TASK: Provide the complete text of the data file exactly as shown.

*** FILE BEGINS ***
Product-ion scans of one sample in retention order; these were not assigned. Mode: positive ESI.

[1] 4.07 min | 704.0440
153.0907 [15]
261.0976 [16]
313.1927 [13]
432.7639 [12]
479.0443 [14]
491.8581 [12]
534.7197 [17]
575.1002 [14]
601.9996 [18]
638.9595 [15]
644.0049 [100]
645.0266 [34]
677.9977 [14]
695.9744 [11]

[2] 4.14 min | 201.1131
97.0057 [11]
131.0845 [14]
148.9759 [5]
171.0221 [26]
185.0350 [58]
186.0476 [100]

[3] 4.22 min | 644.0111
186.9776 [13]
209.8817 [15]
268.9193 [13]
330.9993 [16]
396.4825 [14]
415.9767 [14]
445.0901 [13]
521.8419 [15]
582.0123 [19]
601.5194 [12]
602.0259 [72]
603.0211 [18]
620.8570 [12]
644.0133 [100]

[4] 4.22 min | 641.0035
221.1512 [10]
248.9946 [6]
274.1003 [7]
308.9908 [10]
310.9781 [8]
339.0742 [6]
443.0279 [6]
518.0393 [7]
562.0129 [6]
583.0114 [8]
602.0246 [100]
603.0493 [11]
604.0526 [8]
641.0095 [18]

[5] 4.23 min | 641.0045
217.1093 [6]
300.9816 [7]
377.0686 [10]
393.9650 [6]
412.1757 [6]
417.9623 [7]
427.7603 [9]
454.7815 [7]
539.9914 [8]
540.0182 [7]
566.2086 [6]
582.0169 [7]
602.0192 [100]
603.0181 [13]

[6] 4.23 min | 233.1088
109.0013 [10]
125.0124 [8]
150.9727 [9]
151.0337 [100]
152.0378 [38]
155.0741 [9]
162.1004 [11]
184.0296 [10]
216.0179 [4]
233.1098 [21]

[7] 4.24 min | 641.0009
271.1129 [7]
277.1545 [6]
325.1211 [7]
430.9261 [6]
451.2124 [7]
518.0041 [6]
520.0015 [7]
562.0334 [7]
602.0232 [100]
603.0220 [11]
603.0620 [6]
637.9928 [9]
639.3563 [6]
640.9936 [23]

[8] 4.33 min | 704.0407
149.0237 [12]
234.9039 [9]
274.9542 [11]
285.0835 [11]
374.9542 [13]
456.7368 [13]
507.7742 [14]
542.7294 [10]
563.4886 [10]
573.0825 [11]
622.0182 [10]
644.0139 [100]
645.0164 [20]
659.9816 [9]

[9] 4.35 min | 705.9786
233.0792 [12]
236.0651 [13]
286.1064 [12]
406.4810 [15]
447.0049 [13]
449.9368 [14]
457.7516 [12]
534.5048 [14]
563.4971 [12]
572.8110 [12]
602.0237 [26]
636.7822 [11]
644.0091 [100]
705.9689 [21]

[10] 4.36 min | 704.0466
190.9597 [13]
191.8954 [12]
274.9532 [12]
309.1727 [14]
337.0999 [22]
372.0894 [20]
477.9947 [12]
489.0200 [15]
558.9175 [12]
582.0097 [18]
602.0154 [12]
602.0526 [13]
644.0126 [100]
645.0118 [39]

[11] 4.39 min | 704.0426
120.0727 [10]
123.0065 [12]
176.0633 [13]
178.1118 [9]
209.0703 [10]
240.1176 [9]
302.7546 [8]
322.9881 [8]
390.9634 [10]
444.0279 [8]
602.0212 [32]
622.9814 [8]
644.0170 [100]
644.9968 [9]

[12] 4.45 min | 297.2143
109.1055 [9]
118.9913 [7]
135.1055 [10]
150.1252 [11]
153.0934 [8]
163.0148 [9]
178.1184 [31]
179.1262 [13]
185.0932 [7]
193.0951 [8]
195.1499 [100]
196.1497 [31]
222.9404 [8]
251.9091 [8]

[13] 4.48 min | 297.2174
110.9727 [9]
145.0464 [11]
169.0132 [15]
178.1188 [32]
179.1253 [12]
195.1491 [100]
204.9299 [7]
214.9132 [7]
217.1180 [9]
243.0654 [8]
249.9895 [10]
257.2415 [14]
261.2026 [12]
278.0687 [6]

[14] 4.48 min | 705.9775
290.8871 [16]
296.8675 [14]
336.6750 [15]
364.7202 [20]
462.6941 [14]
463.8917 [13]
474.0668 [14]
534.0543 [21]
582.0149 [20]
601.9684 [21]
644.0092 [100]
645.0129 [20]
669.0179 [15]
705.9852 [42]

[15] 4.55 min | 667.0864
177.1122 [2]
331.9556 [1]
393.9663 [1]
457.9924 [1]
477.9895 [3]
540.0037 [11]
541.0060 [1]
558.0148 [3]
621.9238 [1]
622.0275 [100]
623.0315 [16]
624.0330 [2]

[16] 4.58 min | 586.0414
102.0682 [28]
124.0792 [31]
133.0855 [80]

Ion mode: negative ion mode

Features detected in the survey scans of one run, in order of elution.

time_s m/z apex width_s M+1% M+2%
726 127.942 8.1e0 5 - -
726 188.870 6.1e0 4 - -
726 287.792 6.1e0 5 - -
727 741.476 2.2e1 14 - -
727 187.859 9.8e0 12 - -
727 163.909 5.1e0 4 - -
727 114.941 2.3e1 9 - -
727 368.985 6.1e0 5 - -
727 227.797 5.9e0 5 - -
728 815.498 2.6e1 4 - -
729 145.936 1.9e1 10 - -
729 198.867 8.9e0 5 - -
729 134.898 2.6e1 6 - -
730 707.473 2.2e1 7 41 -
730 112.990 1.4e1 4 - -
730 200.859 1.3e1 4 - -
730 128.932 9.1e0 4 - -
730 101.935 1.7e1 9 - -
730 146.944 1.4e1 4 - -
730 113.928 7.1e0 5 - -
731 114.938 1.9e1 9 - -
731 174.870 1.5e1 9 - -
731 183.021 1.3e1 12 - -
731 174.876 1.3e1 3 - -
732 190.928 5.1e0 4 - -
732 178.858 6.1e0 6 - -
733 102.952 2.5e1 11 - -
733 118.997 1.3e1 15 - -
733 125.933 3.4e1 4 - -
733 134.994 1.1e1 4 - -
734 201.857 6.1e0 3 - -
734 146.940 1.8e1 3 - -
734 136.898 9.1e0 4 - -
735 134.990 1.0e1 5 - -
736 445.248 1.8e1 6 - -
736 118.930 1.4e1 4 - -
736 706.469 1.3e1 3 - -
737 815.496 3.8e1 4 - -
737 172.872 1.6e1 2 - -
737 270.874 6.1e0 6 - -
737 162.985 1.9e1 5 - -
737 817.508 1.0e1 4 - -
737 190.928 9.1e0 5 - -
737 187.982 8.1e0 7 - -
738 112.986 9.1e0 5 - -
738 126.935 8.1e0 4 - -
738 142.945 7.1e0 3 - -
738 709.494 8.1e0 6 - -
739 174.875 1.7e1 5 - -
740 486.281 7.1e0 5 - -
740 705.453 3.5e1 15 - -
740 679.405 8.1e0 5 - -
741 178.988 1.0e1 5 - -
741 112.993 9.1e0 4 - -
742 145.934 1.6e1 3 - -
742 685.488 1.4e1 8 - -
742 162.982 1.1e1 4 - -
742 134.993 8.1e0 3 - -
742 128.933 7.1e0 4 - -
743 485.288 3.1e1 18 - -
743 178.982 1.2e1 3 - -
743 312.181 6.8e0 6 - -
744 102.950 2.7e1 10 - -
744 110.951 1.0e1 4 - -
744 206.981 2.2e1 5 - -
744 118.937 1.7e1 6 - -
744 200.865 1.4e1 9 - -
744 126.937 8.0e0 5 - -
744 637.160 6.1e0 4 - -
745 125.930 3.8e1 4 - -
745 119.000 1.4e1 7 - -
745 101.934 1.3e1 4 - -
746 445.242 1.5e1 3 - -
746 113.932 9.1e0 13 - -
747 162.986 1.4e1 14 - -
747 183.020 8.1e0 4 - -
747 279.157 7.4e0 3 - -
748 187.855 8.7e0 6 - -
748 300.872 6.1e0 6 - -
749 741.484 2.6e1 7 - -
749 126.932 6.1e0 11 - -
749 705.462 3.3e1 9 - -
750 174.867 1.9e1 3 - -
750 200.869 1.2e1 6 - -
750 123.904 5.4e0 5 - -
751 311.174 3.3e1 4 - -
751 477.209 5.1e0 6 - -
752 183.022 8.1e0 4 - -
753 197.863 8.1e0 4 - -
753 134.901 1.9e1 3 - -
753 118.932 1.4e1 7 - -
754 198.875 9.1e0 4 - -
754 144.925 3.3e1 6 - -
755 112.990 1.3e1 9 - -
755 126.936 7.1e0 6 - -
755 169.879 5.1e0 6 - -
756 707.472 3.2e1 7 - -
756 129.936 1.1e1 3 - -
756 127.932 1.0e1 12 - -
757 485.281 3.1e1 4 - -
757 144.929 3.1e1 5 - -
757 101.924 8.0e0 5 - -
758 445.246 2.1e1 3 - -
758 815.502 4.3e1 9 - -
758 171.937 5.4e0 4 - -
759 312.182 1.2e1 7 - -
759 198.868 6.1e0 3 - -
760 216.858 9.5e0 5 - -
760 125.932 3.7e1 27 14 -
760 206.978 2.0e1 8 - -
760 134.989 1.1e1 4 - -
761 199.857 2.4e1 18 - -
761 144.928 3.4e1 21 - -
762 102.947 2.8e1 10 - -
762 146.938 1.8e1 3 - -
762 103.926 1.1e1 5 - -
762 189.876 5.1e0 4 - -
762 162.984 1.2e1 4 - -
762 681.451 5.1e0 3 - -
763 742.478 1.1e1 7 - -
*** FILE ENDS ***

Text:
Product-ion scans of one sample in retention order; these were not assigned. Mode: positive ESI.

[1] 4.07 min | 704.0440
153.0907 [15]
261.0976 [16]
313.1927 [13]
432.7639 [12]
479.0443 [14]
491.8581 [12]
534.7197 [17]
575.1002 [14]
601.9996 [18]
638.9595 [15]
644.0049 [100]
645.0266 [34]
677.9977 [14]
695.9744 [11]

[2] 4.14 min | 201.1131
97.0057 [11]
131.0845 [14]
148.9759 [5]
171.0221 [26]
185.0350 [58]
186.0476 [100]

[3] 4.22 min | 644.0111
186.9776 [13]
209.8817 [15]
268.9193 [13]
330.9993 [16]
396.4825 [14]
415.9767 [14]
445.0901 [13]
521.8419 [15]
582.0123 [19]
601.5194 [12]
602.0259 [72]
603.0211 [18]
620.8570 [12]
644.0133 [100]

[4] 4.22 min | 641.0035
221.1512 [10]
248.9946 [6]
274.1003 [7]
308.9908 [10]
310.9781 [8]
339.0742 [6]
443.0279 [6]
518.0393 [7]
562.0129 [6]
583.0114 [8]
602.0246 [100]
603.0493 [11]
604.0526 [8]
641.0095 [18]

[5] 4.23 min | 641.0045
217.1093 [6]
300.9816 [7]
377.0686 [10]
393.9650 [6]
412.1757 [6]
417.9623 [7]
427.7603 [9]
454.7815 [7]
539.9914 [8]
540.0182 [7]
566.2086 [6]
582.0169 [7]
602.0192 [100]
603.0181 [13]

[6] 4.23 min | 233.1088
109.0013 [10]
125.0124 [8]
150.9727 [9]
151.0337 [100]
152.0378 [38]
155.0741 [9]
162.1004 [11]
184.0296 [10]
216.0179 [4]
233.1098 [21]

[7] 4.24 min | 641.0009
271.1129 [7]
277.1545 [6]
325.1211 [7]
430.9261 [6]
451.2124 [7]
518.0041 [6]
520.0015 [7]
562.0334 [7]
602.0232 [100]
603.0220 [11]
603.0620 [6]
637.9928 [9]
639.3563 [6]
640.9936 [23]

[8] 4.33 min | 704.0407
149.0237 [12]
234.9039 [9]
274.9542 [11]
285.0835 [11]
374.9542 [13]
456.7368 [13]
507.7742 [14]
542.7294 [10]
563.4886 [10]
573.0825 [11]
622.0182 [10]
644.0139 [100]
645.0164 [20]
659.9816 [9]

[9] 4.35 min | 705.9786
233.0792 [12]
236.0651 [13]
286.1064 [12]
406.4810 [15]
447.0049 [13]
449.9368 [14]
457.7516 [12]
534.5048 [14]
563.4971 [12]
572.8110 [12]
602.0237 [26]
636.7822 [11]
644.0091 [100]
705.9689 [21]

[10] 4.36 min | 704.0466
190.9597 [13]
191.8954 [12]
274.9532 [12]
309.1727 [14]
337.0999 [22]
372.0894 [20]
477.9947 [12]
489.0200 [15]
558.9175 [12]
582.0097 [18]
602.0154 [12]
602.0526 [13]
644.0126 [100]
645.0118 [39]

[11] 4.39 min | 704.0426
120.0727 [10]
123.0065 [12]
176.0633 [13]
178.1118 [9]
209.0703 [10]
240.1176 [9]
302.7546 [8]
322.9881 [8]
390.9634 [10]
444.0279 [8]
602.0212 [32]
622.9814 [8]
644.0170 [100]
644.9968 [9]

[12] 4.45 min | 297.2143
109.1055 [9]
118.9913 [7]
135.1055 [10]
150.1252 [11]
153.0934 [8]
163.0148 [9]
178.1184 [31]
179.1262 [13]
185.0932 [7]
193.0951 [8]
195.1499 [100]
196.1497 [31]
222.9404 [8]
251.9091 [8]

[13] 4.48 min | 297.2174
110.9727 [9]
145.0464 [11]
169.0132 [15]
178.1188 [32]
179.1253 [12]
195.1491 [100]
204.9299 [7]
214.9132 [7]
217.1180 [9]
243.0654 [8]
249.9895 [10]
257.2415 [14]
261.2026 [12]
278.0687 [6]

[14] 4.48 min | 705.9775
290.8871 [16]
296.8675 [14]
336.6750 [15]
364.7202 [20]
462.6941 [14]
463.8917 [13]
474.0668 [14]
534.0543 [21]
582.0149 [20]
601.9684 [21]
644.0092 [100]
645.0129 [20]
669.0179 [15]
705.9852 [42]

[15] 4.55 min | 667.0864
177.1122 [2]
331.9556 [1]
393.9663 [1]
457.9924 [1]
477.9895 [3]
540.0037 [11]
541.0060 [1]
558.0148 [3]
621.9238 [1]
622.0275 [100]
623.0315 [16]
624.0330 [2]

[16] 4.58 min | 586.0414
102.0682 [28]
124.0792 [31]
133.0855 [80]

Ion mode: negative ion mode

Features detected in the survey scans of one run, in order of elution.

time_s m/z apex width_s M+1% M+2%
726 127.942 8.1e0 5 - -
726 188.870 6.1e0 4 - -
726 287.792 6.1e0 5 - -
727 741.476 2.2e1 14 - -
727 187.859 9.8e0 12 - -
727 163.909 5.1e0 4 - -
727 114.941 2.3e1 9 - -
727 368.985 6.1e0 5 - -
727 227.797 5.9e0 5 - -
728 815.498 2.6e1 4 - -
729 145.936 1.9e1 10 - -
729 198.867 8.9e0 5 - -
729 134.898 2.6e1 6 - -
730 707.473 2.2e1 7 41 -
730 112.990 1.4e1 4 - -
730 200.859 1.3e1 4 - -
730 128.932 9.1e0 4 - -
730 101.935 1.7e1 9 - -
730 146.944 1.4e1 4 - -
730 113.928 7.1e0 5 - -
731 114.938 1.9e1 9 - -
731 174.870 1.5e1 9 - -
731 183.021 1.3e1 12 - -
731 174.876 1.3e1 3 - -
732 190.928 5.1e0 4 - -
732 178.858 6.1e0 6 - -
733 102.952 2.5e1 11 - -
733 118.997 1.3e1 15 - -
733 125.933 3.4e1 4 - -
733 134.994 1.1e1 4 - -
734 201.857 6.1e0 3 - -
734 146.940 1.8e1 3 - -
734 136.898 9.1e0 4 - -
735 134.990 1.0e1 5 - -
736 445.248 1.8e1 6 - -
736 118.930 1.4e1 4 - -
736 706.469 1.3e1 3 - -
737 815.496 3.8e1 4 - -
737 172.872 1.6e1 2 - -
737 270.874 6.1e0 6 - -
737 162.985 1.9e1 5 - -
737 817.508 1.0e1 4 - -
737 190.928 9.1e0 5 - -
737 187.982 8.1e0 7 - -
738 112.986 9.1e0 5 - -
738 126.935 8.1e0 4 - -
738 142.945 7.1e0 3 - -
738 709.494 8.1e0 6 - -
739 174.875 1.7e1 5 - -
740 486.281 7.1e0 5 - -
740 705.453 3.5e1 15 - -
740 679.405 8.1e0 5 - -
741 178.988 1.0e1 5 - -
741 112.993 9.1e0 4 - -
742 145.934 1.6e1 3 - -
742 685.488 1.4e1 8 - -
742 162.982 1.1e1 4 - -
742 134.993 8.1e0 3 - -
742 128.933 7.1e0 4 - -
743 485.288 3.1e1 18 - -
743 178.982 1.2e1 3 - -
743 312.181 6.8e0 6 - -
744 102.950 2.7e1 10 - -
744 110.951 1.0e1 4 - -
744 206.981 2.2e1 5 - -
744 118.937 1.7e1 6 - -
744 200.865 1.4e1 9 - -
744 126.937 8.0e0 5 - -
744 637.160 6.1e0 4 - -
745 125.930 3.8e1 4 - -
745 119.000 1.4e1 7 - -
745 101.934 1.3e1 4 - -
746 445.242 1.5e1 3 - -
746 113.932 9.1e0 13 - -
747 162.986 1.4e1 14 - -
747 183.020 8.1e0 4 - -
747 279.157 7.4e0 3 - -
748 187.855 8.7e0 6 - -
748 300.872 6.1e0 6 - -
749 741.484 2.6e1 7 - -
749 126.932 6.1e0 11 - -
749 705.462 3.3e1 9 - -
750 174.867 1.9e1 3 - -
750 200.869 1.2e1 6 - -
750 123.904 5.4e0 5 - -
751 311.174 3.3e1 4 - -
751 477.209 5.1e0 6 - -
752 183.022 8.1e0 4 - -
753 197.863 8.1e0 4 - -
753 134.901 1.9e1 3 - -
753 118.932 1.4e1 7 - -
754 198.875 9.1e0 4 - -
754 144.925 3.3e1 6 - -
755 112.990 1.3e1 9 - -
755 126.936 7.1e0 6 - -
755 169.879 5.1e0 6 - -
756 707.472 3.2e1 7 - -
756 129.936 1.1e1 3 - -
756 127.932 1.0e1 12 - -
757 485.281 3.1e1 4 - -
757 144.929 3.1e1 5 - -
757 101.924 8.0e0 5 - -
758 445.246 2.1e1 3 - -
758 815.502 4.3e1 9 - -
758 171.937 5.4e0 4 - -
759 312.182 1.2e1 7 - -
759 198.868 6.1e0 3 - -
760 216.858 9.5e0 5 - -
760 125.932 3.7e1 27 14 -
760 206.978 2.0e1 8 - -
760 134.989 1.1e1 4 - -
761 199.857 2.4e1 18 - -
761 144.928 3.4e1 21 - -
762 102.947 2.8e1 10 - -
762 146.938 1.8e1 3 - -
762 103.926 1.1e1 5 - -
762 189.876 5.1e0 4 - -
762 162.984 1.2e1 4 - -
762 681.451 5.1e0 3 - -
763 742.478 1.1e1 7 - -